• Oh and let’s not forget that if you’re there you’re going to eat food, drink water, use a bed and blankets and all of those are needed for survivors, none can’t really be spared for useless people.

The only thing you can do right now is to donate, to the Red Cross, to Doctors without Borders and other credible NGOs (the ones that will really physically help people, not spread some sort of propaganda).

One last thing, a list of people to follow on Twitter (people that care about spreading and sharing real news, not stupid rumors, the scarier the better):

@gakuranman,  @tokyoreporter,  @survivingnjapan,  @Matt_Alt,  @TimeOutTokyo,  @stevenagata,  @HirokoTabuchi

If you want to suggest more people in the comments feel free as long as it’s not spammy (I’ll double check before publishing)


– Saturday, March 19th: Christopher Jones from “Accidentally a Blog” compiled all of the data from the radiations he has found.

– Sunday, March 27th: Viewpoint: We should stop running away from radiation by Wade Allison – University of Oxford.

-Tuesday, April 11th: What Will Happen to Japan? (an article about what is happening to the “unaffected” parts of Japan because of foreign tourists cancelling their trips)

20 thoughts on “Should I cancel my trip to Japan?”

    1. You’re very welcome.
      This is because of this type of fearmongering that I felt I had to write this post.
      Western media and governments have totally lost their minds right now, they’re forgetting about the people of Tohoku, they’re just obsessed by the nuclear plants and imagine stupid things (can you imagine that Californians are scared of it? How ridiculous is that?)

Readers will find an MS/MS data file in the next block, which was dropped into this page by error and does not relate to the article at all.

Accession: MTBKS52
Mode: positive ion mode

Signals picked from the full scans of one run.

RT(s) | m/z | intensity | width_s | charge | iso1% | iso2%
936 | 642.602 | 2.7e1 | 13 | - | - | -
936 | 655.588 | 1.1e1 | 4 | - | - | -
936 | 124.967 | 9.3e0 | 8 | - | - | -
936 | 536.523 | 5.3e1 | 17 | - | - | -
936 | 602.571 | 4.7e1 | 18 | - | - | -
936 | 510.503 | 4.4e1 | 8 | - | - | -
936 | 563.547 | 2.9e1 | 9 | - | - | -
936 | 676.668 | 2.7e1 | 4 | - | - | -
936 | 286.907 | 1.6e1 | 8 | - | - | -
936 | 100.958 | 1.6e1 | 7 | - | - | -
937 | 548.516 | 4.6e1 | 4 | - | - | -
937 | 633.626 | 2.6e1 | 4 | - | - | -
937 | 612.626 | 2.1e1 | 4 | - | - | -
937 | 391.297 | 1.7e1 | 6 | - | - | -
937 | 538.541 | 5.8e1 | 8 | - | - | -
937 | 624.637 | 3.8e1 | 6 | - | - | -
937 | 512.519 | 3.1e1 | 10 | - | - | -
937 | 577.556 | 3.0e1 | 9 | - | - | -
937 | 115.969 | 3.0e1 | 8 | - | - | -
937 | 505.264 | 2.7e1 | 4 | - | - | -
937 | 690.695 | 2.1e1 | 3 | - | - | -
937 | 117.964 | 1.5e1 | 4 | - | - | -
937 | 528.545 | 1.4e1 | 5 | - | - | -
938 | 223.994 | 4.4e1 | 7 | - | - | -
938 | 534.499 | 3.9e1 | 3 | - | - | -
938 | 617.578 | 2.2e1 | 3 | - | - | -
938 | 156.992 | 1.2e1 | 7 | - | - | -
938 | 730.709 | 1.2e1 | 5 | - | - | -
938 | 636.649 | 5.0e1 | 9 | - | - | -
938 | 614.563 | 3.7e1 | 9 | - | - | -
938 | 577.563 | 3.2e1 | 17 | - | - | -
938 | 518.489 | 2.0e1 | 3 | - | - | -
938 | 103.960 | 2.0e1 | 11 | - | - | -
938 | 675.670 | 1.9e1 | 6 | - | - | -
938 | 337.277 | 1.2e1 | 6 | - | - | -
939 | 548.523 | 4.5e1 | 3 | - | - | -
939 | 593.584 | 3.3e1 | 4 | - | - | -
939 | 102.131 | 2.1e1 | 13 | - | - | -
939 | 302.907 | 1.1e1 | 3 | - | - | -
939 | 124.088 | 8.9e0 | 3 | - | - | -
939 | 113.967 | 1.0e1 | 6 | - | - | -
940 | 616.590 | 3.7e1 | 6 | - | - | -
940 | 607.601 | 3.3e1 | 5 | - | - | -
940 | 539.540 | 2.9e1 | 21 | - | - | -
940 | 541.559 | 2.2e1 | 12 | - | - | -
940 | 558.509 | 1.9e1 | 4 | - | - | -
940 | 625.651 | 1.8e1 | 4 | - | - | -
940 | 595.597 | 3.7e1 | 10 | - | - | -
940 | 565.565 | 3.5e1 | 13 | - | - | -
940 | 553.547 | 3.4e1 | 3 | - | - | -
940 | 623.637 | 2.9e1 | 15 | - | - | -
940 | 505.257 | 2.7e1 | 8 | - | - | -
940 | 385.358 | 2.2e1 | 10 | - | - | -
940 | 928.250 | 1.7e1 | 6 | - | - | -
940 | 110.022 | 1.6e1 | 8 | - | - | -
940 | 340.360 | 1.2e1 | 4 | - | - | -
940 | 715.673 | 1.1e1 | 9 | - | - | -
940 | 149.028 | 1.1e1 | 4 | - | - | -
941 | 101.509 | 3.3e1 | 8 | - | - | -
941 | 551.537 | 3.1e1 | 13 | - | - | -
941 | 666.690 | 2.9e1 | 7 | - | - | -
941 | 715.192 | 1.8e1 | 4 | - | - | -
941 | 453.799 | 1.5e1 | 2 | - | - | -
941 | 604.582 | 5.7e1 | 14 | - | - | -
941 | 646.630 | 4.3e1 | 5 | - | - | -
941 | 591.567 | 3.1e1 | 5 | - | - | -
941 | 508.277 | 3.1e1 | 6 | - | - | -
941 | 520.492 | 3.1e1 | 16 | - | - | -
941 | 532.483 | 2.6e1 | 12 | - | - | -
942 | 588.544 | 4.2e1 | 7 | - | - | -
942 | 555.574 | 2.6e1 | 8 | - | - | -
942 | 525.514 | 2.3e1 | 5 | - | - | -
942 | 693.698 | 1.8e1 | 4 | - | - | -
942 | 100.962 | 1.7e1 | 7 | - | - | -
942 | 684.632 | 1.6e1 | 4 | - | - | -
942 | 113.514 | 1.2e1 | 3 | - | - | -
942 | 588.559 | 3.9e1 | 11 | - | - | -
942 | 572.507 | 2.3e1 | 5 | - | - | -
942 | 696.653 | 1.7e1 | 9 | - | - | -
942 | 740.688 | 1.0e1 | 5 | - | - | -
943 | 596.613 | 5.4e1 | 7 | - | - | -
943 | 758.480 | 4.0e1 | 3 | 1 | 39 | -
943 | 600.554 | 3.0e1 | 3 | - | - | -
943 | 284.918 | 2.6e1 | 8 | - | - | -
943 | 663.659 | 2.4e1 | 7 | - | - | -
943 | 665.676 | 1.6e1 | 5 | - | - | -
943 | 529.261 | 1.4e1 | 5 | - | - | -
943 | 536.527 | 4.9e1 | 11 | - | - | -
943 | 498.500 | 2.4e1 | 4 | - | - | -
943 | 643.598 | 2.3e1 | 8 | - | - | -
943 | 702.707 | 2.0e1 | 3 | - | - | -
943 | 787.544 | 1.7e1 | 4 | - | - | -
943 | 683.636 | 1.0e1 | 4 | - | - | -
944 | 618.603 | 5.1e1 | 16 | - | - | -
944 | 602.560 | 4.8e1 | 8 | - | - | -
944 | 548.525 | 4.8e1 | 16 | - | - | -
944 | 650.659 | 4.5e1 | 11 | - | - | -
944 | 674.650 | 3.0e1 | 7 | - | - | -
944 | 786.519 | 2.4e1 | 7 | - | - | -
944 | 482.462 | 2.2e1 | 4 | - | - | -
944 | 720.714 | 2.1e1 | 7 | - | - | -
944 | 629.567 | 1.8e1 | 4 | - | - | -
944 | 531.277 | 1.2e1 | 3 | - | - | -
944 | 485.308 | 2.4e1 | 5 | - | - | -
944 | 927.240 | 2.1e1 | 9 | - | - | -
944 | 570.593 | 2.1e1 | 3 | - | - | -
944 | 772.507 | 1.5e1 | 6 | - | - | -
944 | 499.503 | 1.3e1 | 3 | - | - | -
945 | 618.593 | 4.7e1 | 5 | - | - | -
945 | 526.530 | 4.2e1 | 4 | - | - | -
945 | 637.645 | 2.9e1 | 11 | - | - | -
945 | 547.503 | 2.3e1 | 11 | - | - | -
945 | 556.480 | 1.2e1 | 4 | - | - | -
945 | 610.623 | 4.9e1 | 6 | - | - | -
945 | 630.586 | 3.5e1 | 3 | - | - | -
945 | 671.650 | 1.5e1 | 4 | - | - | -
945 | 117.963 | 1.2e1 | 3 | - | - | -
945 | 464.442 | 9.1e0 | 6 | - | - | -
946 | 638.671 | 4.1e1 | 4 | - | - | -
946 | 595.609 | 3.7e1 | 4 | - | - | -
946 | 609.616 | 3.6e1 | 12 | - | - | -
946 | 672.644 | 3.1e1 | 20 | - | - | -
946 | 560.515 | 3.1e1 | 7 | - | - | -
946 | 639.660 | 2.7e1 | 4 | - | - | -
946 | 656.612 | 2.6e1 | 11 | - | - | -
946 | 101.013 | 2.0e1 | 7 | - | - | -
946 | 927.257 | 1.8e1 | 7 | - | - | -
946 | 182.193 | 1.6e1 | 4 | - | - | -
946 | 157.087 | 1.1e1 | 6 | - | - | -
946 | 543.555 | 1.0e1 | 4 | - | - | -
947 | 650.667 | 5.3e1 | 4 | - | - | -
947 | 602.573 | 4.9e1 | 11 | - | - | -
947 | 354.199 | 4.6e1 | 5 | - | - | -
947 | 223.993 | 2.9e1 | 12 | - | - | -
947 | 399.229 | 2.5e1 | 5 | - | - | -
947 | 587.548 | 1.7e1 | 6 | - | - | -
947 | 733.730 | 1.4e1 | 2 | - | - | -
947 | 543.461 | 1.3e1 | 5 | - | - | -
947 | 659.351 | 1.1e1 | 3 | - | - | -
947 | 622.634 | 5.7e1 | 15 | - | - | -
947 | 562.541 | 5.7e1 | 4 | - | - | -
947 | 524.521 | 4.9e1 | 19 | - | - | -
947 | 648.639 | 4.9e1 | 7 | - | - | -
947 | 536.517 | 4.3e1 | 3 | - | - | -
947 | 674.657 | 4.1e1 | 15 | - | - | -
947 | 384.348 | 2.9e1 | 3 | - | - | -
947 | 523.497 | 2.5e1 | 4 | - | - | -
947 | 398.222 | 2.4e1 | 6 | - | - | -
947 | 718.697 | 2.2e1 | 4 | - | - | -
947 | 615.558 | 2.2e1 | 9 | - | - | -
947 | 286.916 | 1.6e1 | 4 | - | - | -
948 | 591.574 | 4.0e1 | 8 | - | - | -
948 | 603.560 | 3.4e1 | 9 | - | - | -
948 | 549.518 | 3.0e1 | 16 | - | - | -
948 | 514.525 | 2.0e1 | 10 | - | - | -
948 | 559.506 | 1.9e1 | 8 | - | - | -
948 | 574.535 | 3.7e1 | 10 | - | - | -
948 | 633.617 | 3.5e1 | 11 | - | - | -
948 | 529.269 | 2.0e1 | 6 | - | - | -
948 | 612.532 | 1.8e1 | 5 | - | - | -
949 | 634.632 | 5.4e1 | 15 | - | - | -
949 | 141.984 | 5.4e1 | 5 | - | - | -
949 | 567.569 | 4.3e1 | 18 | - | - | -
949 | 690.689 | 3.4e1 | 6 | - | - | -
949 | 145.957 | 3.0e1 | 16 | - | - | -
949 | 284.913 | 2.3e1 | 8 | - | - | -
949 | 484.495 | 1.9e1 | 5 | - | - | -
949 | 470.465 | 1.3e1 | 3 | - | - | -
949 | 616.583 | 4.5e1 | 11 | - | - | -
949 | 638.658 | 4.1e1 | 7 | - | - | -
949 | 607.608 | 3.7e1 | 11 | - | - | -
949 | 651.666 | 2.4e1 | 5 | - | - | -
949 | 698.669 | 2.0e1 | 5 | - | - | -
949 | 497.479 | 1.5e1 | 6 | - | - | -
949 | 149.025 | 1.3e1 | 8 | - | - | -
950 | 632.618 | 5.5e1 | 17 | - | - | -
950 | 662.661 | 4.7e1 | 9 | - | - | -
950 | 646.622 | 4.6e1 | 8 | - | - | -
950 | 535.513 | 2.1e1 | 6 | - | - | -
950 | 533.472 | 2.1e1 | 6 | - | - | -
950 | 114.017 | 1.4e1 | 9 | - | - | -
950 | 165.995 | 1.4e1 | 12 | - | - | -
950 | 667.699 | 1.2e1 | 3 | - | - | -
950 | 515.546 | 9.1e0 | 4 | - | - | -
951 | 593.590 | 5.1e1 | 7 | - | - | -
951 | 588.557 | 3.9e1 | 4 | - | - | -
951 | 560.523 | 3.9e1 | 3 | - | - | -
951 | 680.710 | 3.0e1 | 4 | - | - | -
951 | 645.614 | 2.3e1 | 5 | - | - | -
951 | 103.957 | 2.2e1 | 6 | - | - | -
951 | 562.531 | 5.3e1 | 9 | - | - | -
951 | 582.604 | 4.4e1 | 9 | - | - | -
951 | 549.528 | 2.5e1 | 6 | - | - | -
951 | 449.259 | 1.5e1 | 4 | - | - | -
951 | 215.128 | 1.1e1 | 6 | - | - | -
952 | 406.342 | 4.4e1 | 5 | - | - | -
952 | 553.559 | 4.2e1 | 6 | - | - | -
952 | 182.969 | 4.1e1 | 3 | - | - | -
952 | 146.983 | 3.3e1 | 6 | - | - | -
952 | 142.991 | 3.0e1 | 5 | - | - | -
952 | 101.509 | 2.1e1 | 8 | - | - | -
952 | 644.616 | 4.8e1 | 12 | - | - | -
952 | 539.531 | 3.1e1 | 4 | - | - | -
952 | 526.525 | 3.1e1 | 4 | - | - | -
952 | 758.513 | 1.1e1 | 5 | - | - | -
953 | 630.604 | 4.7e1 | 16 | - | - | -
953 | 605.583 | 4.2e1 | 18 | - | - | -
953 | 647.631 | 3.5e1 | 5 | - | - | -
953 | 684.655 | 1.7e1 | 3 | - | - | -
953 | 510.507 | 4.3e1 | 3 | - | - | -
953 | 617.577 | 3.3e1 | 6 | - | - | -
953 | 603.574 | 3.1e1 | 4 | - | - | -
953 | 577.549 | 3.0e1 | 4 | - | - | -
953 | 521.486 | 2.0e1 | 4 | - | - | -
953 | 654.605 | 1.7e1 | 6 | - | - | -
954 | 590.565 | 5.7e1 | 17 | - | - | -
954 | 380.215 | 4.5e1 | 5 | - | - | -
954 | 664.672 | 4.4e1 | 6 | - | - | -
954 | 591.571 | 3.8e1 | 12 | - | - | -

1. Thank you again.I think so. I felt easy very much.
        I’m angry that some Japanese are also forgetting about the people of Tohoku.
        Anyway the people of Tohoku are afflicted people.

  1. Wonderful post. To the point. While I agree that the west has over-reacted to the phenomenon, I want to say that there are also plenty who think its no big deal or an ‘acceptable price’ in the near impossible instance of this kind of a calamity striking a plant.

    That thought is equally disinforming. The people falling ill from the radiation sickness – the heroes of Fukushima at the moment – are falling ill from very real radiation sickness, and while that sickness is definitely because of their proximity, the consequences for the people from the area are still unknown. Whether they can return home (very likely yes), whether their health will be at greater risk…. these are valid questions. And valid for the world, because many of us have a nuclear plant within a couple of hours drives from our homes.

    I don’t think the overreaction is only because of the spread of radiation. It is also because of the significance of a reactor failing so totally, which brings questions on the security of reactors the world over. In a way, the emotions are invested because if this turns into a tragedy, we all have to face the question of possibility of such tragedy in our backyards. We have that urgency that it be fixed, because then we can thump our chests and claim about the extraordinarily sage means of power, that could be recovered with little damage even when brutalized so far beyond specs and starved of important factors needed for recovery.

    What is distressing is that the plights of thousands dead, homeless, hurt, in shock, cold, hungry, etc for certain in the reality right now has gone out of focus for the sake of the possibility of thousands perhaps being impacted IF winds were a certain way, IF meltdown happened beyond recovery IF more explosions happened, etc.

    If Japan had a penny for every time a person hyperventilated nuclear, the tsunami victims troubles could be declared over.

    1. Thanks.
      I don’t want you to think that I minimize the fact that some people will die from that. The people currently at the plant, trying to cool it off are dead men walking and we all know it, themselves included (and just typing this brings tears to my eyes), I’m just saying the zones and people affected by this tragedy are limited to a couple dozens miles around the plant and include by no means Tokyo, even less places further away.